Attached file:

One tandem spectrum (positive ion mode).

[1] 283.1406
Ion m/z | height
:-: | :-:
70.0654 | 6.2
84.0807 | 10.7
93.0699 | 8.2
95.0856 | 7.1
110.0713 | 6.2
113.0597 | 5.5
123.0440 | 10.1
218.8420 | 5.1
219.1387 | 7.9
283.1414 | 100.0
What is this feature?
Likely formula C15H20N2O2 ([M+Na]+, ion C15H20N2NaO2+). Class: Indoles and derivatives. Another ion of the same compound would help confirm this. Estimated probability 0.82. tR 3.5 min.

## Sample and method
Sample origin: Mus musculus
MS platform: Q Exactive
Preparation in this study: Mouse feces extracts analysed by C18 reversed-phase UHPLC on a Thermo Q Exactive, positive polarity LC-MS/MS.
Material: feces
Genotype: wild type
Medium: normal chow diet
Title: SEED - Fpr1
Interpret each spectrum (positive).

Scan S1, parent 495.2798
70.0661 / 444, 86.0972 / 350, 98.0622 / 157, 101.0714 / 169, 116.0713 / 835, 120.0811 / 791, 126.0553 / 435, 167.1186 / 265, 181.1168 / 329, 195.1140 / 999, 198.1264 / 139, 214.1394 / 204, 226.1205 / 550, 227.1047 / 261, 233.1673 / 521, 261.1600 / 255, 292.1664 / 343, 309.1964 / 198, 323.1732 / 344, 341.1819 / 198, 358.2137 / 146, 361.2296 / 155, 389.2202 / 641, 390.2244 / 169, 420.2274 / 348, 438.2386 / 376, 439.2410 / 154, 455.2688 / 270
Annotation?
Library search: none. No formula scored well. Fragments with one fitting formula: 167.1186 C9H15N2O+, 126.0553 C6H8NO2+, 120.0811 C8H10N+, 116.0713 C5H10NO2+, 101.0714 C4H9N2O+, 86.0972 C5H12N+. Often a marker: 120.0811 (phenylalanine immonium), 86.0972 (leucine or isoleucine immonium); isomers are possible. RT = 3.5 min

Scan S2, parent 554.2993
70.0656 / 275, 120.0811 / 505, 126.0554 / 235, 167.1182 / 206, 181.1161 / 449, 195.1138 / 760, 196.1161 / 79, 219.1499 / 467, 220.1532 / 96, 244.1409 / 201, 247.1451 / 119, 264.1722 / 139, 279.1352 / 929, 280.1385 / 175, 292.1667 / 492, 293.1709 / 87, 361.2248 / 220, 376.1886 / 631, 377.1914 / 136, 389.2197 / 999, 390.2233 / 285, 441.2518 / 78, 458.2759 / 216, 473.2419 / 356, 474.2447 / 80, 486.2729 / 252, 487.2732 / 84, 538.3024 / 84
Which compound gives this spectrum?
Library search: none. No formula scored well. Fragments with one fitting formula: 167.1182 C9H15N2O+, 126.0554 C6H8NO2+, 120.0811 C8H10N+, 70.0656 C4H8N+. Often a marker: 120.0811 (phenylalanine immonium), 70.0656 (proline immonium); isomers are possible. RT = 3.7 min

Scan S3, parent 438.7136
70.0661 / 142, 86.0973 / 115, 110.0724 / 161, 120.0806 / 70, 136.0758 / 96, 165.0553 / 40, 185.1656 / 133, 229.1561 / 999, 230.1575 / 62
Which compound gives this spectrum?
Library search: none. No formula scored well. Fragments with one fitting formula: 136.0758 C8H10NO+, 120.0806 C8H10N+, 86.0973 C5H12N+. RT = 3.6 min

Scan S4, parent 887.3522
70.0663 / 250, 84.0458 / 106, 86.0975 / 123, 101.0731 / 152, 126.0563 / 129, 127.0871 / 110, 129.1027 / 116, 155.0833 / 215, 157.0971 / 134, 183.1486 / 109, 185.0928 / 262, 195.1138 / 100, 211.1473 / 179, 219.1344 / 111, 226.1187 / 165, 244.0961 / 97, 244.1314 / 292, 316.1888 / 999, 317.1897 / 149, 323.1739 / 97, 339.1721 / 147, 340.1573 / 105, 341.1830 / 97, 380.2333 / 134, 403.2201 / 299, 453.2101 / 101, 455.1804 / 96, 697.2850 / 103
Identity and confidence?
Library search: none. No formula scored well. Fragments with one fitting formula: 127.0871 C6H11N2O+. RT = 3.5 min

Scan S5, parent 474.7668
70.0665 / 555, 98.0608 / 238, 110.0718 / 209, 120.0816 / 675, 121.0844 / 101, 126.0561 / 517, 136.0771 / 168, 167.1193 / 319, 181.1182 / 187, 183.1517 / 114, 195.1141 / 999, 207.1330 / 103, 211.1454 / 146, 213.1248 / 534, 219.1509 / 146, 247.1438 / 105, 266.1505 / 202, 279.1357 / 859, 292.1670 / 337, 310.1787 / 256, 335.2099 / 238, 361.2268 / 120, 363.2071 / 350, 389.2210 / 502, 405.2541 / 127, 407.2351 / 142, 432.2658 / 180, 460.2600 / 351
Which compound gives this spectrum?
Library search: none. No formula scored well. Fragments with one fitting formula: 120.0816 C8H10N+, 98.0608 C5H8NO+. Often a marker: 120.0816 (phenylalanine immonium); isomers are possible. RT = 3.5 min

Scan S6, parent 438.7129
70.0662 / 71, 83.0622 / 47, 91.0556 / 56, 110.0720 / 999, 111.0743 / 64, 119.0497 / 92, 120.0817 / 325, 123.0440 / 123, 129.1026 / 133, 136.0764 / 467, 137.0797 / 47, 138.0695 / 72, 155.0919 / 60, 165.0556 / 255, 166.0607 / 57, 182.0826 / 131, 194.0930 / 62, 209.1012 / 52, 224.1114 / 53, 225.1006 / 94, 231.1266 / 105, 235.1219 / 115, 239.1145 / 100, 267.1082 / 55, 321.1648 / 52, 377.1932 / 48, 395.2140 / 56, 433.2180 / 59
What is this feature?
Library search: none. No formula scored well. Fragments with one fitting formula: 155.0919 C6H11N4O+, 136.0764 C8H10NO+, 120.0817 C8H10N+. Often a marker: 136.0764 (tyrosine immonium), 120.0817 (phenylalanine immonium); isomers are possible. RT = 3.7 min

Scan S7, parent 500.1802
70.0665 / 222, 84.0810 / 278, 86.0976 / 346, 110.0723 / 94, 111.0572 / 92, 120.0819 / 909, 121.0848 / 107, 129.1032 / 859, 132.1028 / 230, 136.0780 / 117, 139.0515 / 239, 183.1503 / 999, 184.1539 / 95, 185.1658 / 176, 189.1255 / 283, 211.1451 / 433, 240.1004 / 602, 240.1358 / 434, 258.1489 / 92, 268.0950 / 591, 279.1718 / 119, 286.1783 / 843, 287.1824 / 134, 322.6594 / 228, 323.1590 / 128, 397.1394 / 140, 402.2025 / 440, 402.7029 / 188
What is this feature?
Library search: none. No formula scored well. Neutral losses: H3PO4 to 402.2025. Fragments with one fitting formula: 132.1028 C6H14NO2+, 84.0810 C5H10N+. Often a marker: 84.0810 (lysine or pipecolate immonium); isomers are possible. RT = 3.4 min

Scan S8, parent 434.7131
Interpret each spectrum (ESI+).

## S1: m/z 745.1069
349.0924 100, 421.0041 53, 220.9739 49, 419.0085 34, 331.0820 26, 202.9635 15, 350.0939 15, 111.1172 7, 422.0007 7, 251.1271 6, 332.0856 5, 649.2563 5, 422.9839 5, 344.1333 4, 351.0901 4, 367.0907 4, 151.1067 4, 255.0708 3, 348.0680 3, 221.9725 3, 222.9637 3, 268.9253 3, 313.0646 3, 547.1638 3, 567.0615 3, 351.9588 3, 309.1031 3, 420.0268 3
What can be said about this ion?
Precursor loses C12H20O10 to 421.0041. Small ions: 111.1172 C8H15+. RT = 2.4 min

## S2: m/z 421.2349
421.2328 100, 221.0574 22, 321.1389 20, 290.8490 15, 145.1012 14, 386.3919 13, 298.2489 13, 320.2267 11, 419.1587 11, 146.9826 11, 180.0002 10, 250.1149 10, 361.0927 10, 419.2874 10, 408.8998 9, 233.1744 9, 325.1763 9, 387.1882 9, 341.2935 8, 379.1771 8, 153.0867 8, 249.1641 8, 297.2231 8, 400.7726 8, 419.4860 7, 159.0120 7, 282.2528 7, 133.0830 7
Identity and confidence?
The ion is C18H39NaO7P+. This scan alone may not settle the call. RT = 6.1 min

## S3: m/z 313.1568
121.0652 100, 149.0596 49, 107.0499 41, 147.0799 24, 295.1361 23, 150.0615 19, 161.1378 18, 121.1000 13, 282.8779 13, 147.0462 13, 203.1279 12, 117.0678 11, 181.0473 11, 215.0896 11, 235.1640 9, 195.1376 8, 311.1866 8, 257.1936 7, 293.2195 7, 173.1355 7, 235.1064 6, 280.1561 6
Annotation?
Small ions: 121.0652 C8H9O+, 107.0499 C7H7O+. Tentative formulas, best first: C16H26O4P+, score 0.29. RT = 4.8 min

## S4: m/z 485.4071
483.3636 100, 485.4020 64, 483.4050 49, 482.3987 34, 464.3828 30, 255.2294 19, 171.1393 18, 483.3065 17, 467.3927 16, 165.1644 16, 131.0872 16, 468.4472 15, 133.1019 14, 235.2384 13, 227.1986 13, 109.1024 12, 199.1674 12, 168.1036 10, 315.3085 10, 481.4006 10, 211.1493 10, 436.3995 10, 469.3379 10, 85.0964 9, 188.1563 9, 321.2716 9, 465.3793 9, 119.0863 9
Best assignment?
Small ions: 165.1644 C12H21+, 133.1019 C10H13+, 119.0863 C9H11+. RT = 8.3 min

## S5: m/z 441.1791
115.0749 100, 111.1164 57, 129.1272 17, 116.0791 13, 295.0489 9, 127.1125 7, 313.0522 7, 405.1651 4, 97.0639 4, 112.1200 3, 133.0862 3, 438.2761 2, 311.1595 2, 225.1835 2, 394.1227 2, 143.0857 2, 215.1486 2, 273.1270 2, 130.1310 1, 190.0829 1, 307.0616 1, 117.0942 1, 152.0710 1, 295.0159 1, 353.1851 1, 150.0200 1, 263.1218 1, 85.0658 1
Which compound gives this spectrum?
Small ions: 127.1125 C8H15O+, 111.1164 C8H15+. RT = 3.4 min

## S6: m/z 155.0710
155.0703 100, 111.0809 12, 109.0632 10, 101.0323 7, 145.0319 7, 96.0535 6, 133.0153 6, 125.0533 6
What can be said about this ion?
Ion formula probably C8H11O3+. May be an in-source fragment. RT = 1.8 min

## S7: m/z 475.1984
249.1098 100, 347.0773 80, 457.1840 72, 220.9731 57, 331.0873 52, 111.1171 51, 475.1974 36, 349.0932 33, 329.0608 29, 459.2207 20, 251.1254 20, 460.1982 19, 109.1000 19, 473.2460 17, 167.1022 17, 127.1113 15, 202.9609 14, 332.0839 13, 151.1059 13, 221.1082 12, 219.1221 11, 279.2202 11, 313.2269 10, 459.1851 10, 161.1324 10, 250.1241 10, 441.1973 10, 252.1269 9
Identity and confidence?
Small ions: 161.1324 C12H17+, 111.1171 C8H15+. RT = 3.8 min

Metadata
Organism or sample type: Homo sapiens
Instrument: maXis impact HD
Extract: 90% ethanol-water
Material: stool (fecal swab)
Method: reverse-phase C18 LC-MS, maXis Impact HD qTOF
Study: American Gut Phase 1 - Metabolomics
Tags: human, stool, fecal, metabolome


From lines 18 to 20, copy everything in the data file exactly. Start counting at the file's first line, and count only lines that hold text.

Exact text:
Sample origin: Mus musculus
MS platform: Q Exactive
Preparation in this study: Mouse feces extracts analysed by C18 reversed-phase UHPLC on a Thermo Q Exactive, positive polarity LC-MS/MS.